The original copy of this article comes from www.fultonhistory.com.
Elmira (New York) Telegram, April 26, 1914:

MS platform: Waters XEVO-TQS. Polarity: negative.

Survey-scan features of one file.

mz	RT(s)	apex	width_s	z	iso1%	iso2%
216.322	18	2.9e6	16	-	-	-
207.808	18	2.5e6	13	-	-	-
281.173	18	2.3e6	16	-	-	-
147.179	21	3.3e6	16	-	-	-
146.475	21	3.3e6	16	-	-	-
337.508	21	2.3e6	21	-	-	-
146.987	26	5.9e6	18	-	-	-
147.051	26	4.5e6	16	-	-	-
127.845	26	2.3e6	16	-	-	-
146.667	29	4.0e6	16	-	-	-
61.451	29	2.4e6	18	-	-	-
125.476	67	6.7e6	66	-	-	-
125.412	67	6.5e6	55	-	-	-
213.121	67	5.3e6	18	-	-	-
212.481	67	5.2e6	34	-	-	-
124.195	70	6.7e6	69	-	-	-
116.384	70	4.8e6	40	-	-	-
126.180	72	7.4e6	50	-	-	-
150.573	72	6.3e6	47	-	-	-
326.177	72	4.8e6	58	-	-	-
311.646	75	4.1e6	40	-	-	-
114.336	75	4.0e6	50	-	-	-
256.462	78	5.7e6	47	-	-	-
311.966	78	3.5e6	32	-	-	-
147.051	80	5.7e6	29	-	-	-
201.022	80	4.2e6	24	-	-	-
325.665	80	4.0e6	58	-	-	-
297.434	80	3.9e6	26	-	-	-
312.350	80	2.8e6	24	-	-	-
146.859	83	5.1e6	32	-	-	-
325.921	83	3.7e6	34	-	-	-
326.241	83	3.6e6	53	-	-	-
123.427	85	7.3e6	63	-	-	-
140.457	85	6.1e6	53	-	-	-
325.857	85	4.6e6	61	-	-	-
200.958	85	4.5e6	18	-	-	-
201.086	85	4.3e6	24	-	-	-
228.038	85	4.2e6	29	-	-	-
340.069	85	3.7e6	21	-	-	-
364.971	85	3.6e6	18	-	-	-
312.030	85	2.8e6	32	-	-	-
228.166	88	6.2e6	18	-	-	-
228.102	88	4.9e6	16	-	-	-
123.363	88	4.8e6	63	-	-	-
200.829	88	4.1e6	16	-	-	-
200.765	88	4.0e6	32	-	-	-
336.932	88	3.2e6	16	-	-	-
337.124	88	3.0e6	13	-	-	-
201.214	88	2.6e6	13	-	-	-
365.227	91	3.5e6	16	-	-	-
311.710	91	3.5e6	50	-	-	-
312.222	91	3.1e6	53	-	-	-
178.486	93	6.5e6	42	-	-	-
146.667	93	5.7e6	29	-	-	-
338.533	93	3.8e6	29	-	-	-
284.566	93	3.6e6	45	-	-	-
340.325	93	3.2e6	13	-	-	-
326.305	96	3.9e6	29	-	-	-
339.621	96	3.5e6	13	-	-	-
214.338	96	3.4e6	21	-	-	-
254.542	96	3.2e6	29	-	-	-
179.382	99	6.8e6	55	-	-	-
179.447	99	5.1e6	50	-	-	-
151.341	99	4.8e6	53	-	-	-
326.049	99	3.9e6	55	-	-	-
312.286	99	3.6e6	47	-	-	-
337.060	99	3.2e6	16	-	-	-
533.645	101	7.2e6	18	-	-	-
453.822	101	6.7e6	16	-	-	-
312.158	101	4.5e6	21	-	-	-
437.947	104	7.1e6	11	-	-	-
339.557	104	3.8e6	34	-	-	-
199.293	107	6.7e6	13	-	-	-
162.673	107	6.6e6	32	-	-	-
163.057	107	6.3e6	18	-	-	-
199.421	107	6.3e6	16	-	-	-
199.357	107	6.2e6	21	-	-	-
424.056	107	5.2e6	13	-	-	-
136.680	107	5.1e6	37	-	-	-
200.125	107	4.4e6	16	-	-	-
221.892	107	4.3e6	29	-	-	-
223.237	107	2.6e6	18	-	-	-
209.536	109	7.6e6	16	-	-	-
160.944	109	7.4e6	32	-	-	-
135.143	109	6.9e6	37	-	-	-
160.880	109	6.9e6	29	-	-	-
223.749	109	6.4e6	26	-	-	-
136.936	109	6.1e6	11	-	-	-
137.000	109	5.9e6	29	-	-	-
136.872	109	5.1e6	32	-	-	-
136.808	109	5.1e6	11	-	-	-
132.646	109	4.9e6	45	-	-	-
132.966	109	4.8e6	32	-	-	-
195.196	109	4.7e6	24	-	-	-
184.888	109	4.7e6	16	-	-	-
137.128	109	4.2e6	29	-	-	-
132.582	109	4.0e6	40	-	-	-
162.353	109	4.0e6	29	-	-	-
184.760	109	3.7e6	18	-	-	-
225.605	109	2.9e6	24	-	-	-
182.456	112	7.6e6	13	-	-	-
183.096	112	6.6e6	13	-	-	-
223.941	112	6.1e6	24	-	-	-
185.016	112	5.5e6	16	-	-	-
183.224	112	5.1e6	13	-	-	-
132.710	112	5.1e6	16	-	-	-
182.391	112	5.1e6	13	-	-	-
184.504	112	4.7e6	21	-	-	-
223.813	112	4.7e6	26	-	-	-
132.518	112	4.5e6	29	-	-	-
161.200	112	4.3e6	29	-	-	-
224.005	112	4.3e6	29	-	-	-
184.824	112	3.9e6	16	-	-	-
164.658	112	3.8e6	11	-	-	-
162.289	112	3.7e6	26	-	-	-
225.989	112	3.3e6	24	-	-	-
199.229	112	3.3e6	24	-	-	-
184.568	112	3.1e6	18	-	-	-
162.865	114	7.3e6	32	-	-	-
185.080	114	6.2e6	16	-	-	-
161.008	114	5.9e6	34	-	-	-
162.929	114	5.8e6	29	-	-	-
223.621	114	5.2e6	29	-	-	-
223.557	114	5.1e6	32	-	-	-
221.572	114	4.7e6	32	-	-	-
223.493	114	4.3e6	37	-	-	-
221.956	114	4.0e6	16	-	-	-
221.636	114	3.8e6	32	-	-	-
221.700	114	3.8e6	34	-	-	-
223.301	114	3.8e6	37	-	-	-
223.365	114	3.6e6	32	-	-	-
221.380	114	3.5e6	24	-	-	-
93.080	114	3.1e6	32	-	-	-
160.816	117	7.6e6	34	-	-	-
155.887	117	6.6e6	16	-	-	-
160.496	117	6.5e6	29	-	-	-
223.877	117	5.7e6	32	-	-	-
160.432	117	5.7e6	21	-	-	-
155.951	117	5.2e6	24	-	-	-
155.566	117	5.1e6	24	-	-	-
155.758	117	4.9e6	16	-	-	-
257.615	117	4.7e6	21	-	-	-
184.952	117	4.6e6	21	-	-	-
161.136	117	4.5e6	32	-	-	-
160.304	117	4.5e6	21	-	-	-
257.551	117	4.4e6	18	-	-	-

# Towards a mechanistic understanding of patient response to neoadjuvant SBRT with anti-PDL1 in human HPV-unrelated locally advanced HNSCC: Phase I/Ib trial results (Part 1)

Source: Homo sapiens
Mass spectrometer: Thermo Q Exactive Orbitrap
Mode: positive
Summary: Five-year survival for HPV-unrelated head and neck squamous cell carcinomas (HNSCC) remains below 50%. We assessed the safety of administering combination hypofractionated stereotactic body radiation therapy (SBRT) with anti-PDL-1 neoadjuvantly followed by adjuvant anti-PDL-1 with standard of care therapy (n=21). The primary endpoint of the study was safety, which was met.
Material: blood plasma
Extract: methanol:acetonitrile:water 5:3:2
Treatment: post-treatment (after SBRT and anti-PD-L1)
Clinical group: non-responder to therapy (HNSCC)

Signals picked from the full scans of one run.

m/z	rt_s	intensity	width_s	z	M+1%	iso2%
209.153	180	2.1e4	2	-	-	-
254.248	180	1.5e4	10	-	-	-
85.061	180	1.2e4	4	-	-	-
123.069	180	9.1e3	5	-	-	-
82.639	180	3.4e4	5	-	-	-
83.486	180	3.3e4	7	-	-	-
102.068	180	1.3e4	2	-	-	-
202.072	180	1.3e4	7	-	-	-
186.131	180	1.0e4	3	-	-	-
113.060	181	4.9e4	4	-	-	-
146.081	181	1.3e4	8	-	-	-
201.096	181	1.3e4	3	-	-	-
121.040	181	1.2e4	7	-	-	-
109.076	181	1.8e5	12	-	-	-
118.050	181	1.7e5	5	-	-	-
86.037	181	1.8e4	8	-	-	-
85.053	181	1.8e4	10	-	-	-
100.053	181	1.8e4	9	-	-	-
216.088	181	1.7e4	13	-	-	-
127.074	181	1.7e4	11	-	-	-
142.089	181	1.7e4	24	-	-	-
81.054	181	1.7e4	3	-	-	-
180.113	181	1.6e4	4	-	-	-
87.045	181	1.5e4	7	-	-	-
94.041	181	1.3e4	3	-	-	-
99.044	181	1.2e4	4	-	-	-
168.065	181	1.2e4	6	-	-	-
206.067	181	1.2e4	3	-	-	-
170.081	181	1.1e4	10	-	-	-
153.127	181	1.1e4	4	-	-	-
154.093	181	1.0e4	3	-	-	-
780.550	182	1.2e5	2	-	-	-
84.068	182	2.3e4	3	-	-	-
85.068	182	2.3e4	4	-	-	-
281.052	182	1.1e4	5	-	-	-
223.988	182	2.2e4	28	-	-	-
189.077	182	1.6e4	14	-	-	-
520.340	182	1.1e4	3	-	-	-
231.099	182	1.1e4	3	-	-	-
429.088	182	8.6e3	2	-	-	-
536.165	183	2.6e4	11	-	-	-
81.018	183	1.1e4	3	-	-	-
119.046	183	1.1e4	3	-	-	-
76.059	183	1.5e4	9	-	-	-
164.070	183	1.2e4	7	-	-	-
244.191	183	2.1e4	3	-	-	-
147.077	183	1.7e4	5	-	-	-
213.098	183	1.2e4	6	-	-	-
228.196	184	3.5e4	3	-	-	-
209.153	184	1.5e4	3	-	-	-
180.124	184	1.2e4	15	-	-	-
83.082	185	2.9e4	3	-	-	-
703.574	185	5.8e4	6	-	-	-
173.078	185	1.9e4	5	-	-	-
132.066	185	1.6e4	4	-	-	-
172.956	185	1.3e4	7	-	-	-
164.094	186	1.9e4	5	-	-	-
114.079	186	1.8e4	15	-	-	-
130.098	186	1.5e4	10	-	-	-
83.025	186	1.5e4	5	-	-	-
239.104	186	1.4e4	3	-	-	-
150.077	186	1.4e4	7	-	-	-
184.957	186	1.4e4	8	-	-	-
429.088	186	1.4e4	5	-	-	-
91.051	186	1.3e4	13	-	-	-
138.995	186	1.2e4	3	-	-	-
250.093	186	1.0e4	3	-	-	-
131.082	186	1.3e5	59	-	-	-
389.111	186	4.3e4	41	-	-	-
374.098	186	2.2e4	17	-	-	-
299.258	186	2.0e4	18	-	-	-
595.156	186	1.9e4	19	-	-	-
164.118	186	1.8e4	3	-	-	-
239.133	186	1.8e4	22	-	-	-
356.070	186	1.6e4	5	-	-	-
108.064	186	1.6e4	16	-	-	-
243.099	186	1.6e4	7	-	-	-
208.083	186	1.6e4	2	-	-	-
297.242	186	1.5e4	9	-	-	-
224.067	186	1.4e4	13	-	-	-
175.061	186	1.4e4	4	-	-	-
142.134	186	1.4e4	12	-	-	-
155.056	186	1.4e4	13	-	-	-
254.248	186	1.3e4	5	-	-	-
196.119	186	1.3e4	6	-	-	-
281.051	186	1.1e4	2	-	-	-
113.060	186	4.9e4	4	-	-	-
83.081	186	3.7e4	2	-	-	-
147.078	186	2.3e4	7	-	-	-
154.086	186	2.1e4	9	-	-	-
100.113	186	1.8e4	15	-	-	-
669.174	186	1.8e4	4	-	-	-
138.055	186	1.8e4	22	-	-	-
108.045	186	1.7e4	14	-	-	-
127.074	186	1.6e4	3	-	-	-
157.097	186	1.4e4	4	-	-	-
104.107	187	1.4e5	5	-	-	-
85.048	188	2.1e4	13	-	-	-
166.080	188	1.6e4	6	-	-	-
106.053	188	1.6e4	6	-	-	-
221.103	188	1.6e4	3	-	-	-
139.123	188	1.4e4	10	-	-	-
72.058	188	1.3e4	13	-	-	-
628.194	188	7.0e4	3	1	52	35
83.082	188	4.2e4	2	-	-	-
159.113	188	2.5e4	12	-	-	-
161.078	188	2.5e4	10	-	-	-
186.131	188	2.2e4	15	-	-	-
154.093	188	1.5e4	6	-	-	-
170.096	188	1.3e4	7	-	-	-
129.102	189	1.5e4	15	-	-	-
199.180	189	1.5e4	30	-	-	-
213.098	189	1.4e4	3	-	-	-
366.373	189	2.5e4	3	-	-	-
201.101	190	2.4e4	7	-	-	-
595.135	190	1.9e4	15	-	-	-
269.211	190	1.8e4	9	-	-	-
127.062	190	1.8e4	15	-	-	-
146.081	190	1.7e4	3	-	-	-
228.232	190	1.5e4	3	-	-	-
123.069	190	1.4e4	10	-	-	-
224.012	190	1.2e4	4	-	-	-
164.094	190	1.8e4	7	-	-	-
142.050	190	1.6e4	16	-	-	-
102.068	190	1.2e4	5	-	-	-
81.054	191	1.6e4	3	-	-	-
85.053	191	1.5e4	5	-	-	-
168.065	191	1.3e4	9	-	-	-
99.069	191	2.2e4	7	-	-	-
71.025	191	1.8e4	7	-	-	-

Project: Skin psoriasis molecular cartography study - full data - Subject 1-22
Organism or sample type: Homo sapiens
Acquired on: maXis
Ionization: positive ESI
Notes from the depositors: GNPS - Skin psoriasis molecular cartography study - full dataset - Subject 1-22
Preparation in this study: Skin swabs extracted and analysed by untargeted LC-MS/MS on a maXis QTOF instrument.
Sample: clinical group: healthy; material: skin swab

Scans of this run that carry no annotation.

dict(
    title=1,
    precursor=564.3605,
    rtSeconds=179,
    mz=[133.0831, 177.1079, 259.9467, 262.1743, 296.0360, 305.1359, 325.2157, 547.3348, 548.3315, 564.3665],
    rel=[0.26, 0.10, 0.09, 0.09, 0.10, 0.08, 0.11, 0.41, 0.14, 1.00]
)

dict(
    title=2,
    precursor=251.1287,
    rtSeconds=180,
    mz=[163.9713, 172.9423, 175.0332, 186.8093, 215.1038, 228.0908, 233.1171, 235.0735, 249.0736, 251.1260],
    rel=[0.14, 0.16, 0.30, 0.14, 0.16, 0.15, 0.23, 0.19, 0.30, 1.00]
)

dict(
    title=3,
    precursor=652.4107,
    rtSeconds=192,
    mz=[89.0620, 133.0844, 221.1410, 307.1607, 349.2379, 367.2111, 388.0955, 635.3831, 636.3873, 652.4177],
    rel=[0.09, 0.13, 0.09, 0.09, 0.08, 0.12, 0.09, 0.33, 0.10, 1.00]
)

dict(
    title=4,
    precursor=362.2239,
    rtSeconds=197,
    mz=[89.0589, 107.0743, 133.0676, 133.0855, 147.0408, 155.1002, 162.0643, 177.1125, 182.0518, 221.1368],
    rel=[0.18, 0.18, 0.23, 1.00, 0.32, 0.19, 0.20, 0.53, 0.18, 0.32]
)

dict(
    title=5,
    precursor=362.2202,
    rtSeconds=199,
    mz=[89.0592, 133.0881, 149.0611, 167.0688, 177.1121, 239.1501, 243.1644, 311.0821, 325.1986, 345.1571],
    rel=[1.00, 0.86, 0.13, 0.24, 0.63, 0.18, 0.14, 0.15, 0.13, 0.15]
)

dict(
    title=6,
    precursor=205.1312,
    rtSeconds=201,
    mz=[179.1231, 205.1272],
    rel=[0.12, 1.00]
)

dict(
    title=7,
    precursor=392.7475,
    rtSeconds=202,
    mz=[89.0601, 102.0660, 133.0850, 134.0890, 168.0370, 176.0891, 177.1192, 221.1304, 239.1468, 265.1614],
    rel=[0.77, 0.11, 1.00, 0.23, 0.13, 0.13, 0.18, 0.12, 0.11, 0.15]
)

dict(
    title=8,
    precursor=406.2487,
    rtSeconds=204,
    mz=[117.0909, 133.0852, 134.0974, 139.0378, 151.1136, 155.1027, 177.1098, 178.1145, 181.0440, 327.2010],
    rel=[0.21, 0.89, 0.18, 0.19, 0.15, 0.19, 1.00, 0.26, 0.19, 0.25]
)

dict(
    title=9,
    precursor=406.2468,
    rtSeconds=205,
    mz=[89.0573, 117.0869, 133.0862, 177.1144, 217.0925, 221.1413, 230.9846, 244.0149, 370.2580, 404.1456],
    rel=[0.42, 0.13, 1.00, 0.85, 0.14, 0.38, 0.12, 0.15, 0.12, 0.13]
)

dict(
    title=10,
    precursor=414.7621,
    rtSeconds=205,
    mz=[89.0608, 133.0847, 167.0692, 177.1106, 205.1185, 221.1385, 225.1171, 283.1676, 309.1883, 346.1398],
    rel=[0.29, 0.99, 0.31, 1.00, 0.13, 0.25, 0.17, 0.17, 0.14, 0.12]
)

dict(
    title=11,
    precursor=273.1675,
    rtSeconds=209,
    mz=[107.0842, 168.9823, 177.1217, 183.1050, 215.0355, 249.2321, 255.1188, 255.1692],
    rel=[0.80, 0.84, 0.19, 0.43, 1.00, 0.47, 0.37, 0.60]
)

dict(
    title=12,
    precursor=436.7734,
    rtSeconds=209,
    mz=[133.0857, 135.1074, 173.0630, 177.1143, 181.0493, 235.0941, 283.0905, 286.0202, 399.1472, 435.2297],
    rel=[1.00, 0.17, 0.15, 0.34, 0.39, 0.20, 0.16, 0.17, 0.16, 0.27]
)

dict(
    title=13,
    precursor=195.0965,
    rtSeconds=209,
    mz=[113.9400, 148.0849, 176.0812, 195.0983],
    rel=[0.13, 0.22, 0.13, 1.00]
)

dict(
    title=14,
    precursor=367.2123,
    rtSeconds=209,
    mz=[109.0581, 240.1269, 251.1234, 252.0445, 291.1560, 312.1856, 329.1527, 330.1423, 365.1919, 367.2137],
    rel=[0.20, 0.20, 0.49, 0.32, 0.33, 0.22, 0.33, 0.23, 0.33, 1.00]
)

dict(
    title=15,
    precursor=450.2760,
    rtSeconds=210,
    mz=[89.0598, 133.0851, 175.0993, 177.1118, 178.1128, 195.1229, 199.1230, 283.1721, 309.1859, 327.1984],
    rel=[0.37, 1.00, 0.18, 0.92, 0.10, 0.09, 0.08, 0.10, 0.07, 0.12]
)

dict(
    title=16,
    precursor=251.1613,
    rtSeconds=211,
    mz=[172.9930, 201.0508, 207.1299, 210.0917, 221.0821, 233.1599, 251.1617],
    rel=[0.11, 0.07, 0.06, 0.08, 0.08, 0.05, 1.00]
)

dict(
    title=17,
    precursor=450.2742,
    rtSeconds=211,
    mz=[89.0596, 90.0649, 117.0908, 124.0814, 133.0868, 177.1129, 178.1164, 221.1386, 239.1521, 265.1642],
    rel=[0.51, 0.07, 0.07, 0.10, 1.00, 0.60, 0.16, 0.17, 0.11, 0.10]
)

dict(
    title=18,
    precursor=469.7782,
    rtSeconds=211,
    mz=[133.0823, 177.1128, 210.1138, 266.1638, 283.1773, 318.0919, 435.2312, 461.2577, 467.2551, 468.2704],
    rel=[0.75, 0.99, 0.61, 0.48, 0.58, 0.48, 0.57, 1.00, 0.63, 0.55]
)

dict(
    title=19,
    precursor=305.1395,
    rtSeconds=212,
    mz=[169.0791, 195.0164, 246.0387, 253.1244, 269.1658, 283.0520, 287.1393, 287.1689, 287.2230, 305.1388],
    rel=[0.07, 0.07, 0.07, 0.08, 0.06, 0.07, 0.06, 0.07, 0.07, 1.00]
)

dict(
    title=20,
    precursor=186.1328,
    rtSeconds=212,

--Conversation by wireless telephone was carried on Wednesday between the Scranton and Binghamton stations of the Lackawanna railroad, a distance of sixty-three miles. Dr. Lee DeForest, of New York, inventor of the wireless phone, spoke into the transmitter at the Scranton station and was heard by his assistant, C. V. Logwood, in Binghamton. The test broke the record, and the city of Scranton enjoys the distinction of being the place where the human voice was carried by wireless thirteen miles farther than it ever has before. A test of the wireless 'phone between Scranton station and No. 6 passenger train due in Scranton from the west at 3:42 p. m. Wednesday, was not successful because the motor generator of the apparatus in the station was not in proper working order. Dr. DeForest is convinced, and so is the scientific world, that talking by wireless 'phone is already successfully demonstrated between fixed stations. His purpose in bringing his apparatus to Scranton was to test it between a fixed station and a moving train. Explaining the wireless telephone, the operator has a receiver at each ear held in place by two steel bands which run around the top of the head. A wire insulated like the cord on an ordinary telephone runs from the receivers to the apparatus. Through these two receivers he hears the tick-tick of the telegraph. When he is sending a message, he opens a switch and sends out the tick-tick sounds as on an ordinary telegraph instrument. The wireless 'phone is encased in a cubical oak box about fifteen inches to each dimension. A wire runs from this box to wireless telegraph apparatus. There is no receiver on the telephone, consequently all that can be done is talk into it, and let any wireless telegraph operator in some other part of the city or some other city or place listen as he would for wireless telegraph ticks. If he is tuned to the Scranton station he can hear the voice of the person talking into the transmitter in the Scranton station as he would have heard the telegraph ticks if they were being sent. Dr. DeForest started talking into the transmitter Wednesday at noon to determine whether his voice could be heard by Mr. Logwood in the wireless room in the Binghamton station. He rejoiced to hear in a few minutes over the regular telephone from Mr. Logwood that he had been heard. The first test of the wireless 'phone was made around New York city, and the doctor was able to send his voice twenty-five miles over land between fixed stations. William Marconi, the wireless man, took the apparatus to Italy and talked fifty miles between two battleships in the Mediterranean sea. After his success in talking to Binghamton, Dr. DeForest was hopeful of being able to transmit his voice to Mr. Logwood on "No. 6" train all the way between Binghamton and Scranton, but the vexatious kicking of the motor generator interfered. Ford Pethick, of No. 1,400 Delaware street, Scranton, who has a wireless telegraph apparatus at his home, called the Scranton Daily News Wednesday afternoon and said he heard Dr. DeForest talking to Binghamton.